Finally, I suggest that we, as scientists, do a self-analysis about how we act. Talking to the population clearly and with understandable language must be our agenda. The development of ocean science must include awareness of people who are not immersed in these issues. By knowing and being aware of the problem, it is possible that the population itself pressure governments for more effective public policies on this issue. And for that, people must feel that they are contributing to a possible change.

In other words, it is not just up to us the mission to build knowledge, it is up to us to know how to talk to people outside the academic area, and to make us understood, even by those who have never wet their feet in the sea. It is a matter of creating media and language so that everyone feels part of this grand narrative that builds respect for the ocean.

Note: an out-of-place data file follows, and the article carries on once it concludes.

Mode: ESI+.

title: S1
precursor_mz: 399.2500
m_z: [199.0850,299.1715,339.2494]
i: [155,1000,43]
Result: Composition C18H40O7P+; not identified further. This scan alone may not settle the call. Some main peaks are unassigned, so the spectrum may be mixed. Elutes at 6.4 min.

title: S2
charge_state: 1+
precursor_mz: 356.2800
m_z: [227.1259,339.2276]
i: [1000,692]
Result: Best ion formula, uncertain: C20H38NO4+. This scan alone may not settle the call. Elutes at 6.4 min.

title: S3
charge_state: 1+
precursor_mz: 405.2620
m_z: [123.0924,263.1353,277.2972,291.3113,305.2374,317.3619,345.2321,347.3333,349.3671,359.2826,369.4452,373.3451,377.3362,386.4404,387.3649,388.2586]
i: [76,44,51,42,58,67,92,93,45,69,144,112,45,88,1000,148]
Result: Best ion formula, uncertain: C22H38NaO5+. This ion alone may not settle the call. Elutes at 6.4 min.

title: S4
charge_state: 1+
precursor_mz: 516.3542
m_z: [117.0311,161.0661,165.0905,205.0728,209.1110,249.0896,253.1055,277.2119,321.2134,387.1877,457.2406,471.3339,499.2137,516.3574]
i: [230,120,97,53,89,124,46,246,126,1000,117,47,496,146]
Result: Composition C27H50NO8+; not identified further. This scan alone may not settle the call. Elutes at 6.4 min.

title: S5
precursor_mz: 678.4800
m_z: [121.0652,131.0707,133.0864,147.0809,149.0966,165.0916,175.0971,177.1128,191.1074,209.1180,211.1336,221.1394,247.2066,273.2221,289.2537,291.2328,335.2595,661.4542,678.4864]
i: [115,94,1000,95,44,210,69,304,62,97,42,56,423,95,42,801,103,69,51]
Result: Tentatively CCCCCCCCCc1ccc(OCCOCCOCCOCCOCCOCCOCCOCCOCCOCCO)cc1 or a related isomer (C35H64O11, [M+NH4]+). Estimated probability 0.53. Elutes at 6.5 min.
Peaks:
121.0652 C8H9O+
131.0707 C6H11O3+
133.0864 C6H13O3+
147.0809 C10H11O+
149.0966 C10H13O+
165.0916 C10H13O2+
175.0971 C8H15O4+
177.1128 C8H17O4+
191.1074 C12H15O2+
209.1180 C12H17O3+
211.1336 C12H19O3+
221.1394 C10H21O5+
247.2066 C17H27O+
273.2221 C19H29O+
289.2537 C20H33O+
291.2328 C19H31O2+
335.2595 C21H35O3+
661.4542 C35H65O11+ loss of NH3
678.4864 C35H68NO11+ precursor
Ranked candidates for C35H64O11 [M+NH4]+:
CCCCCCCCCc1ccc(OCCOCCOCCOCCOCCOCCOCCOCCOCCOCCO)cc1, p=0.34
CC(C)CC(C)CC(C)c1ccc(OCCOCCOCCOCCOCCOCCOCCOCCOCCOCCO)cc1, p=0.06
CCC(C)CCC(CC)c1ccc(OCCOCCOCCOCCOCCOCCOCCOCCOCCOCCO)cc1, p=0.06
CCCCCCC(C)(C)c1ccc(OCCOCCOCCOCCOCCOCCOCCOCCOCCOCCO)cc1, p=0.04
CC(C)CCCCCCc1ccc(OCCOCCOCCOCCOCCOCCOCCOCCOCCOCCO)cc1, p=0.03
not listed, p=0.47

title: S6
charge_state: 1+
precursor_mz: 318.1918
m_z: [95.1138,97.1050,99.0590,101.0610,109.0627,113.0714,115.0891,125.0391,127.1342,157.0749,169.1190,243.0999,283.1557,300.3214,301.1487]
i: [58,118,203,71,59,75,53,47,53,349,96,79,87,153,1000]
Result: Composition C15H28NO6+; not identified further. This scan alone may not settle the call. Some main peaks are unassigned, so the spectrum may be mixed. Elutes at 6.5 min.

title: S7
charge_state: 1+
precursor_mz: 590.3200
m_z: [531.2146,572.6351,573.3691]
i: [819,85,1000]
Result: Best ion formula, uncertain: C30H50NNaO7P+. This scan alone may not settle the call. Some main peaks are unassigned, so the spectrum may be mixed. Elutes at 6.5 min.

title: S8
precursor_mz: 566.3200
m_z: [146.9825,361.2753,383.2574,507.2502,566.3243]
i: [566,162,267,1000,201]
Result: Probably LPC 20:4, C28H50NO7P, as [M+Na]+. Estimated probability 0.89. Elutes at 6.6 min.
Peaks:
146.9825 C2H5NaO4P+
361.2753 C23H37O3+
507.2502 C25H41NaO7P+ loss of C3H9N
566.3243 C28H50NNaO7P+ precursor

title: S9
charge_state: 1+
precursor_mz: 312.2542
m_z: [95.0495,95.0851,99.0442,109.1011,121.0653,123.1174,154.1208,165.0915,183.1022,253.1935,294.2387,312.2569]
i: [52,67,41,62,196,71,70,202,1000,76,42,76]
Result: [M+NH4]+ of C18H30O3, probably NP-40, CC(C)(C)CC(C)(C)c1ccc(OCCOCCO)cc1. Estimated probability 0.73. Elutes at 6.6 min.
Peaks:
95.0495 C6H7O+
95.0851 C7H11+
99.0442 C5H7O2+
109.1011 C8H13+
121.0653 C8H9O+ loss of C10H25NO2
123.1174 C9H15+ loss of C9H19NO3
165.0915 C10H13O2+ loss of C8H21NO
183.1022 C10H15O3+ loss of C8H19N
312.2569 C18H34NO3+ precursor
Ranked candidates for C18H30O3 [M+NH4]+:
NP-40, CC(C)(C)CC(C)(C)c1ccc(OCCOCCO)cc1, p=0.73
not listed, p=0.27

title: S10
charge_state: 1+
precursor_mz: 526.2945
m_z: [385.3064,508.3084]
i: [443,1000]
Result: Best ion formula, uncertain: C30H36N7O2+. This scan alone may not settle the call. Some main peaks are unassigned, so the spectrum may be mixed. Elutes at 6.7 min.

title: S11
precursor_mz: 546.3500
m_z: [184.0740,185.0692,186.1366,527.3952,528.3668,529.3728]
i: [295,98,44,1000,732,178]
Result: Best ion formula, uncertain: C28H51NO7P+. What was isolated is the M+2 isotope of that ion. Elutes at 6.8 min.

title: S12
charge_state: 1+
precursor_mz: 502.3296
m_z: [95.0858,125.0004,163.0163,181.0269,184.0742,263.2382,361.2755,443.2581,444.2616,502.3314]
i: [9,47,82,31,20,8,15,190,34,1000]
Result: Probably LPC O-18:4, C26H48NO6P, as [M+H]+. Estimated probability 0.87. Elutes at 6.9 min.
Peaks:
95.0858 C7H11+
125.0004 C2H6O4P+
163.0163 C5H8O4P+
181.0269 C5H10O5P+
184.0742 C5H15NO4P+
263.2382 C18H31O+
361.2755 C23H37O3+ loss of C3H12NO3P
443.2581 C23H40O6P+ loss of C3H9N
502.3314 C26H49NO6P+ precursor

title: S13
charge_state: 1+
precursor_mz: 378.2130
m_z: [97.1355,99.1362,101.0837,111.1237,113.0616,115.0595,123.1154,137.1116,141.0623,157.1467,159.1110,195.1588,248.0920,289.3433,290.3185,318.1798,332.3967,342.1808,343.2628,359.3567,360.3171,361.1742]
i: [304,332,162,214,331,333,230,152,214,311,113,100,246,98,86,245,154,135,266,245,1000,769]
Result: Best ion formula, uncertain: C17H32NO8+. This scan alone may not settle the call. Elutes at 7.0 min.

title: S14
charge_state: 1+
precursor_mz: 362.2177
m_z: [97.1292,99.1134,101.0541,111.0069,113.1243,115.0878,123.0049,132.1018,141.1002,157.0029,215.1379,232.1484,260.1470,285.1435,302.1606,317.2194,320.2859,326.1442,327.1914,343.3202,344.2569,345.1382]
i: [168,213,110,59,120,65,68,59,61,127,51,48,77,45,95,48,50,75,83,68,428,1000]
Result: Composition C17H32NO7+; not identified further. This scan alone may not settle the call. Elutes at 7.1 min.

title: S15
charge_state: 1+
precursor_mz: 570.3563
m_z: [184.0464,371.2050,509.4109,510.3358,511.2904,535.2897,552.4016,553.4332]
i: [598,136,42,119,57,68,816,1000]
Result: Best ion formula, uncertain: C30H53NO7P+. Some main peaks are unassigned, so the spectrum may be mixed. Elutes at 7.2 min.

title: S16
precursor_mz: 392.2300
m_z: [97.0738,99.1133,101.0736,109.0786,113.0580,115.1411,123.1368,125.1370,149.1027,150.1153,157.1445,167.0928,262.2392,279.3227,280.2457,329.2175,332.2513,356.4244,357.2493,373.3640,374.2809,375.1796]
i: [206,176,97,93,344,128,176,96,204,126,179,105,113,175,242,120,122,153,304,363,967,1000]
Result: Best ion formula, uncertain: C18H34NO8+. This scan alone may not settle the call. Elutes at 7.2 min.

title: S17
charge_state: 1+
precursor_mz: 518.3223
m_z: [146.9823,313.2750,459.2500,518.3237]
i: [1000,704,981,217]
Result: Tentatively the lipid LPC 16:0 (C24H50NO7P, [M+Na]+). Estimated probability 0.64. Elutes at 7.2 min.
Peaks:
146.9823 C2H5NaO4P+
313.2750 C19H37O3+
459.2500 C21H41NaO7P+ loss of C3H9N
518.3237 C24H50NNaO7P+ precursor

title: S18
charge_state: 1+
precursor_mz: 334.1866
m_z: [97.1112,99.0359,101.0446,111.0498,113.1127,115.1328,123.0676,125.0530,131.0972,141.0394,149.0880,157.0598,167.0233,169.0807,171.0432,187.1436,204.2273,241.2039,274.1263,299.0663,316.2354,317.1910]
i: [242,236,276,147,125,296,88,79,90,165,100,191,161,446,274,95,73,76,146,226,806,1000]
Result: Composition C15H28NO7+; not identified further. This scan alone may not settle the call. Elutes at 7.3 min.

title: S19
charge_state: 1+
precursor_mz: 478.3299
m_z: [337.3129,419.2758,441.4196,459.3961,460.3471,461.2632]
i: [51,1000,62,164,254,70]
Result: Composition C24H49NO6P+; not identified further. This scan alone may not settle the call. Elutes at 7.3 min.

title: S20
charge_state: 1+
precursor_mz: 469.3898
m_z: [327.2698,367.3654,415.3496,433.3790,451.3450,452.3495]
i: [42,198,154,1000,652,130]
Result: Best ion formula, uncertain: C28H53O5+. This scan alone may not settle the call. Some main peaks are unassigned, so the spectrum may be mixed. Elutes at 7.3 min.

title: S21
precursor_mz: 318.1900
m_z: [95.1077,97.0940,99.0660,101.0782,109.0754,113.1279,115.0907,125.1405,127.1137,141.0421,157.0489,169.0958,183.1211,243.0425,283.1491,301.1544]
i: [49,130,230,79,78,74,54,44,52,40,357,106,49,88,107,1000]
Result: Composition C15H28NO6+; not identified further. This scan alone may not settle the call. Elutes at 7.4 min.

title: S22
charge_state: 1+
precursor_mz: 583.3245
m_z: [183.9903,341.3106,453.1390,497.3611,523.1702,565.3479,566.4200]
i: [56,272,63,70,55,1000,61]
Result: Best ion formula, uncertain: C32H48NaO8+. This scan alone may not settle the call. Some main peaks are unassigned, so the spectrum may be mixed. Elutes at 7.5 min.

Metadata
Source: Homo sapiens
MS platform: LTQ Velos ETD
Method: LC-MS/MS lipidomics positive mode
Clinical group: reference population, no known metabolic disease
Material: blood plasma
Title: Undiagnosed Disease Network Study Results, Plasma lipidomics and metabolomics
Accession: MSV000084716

*Source of the cover image: Freepik. Available in:

[1]  CARVALHO, Roberto de Guimarães. A outra Amazônia. Folha de São Paulo. São Paulo, 25 feb. 2004.
[2] ONU UNITED NATIONS – UN. International (UN) Decade of Ocean Science for Sustainable Development. Resolution adopted by the IOC Assembly at its 29th Session, Paris, 21–29 June 2017, (Resolution XXIX-1), 2017
[3] UNITED NATIONS – UN. Ensure inclusive and equitable quality education and promote lifelong learning opportunities for all. Available at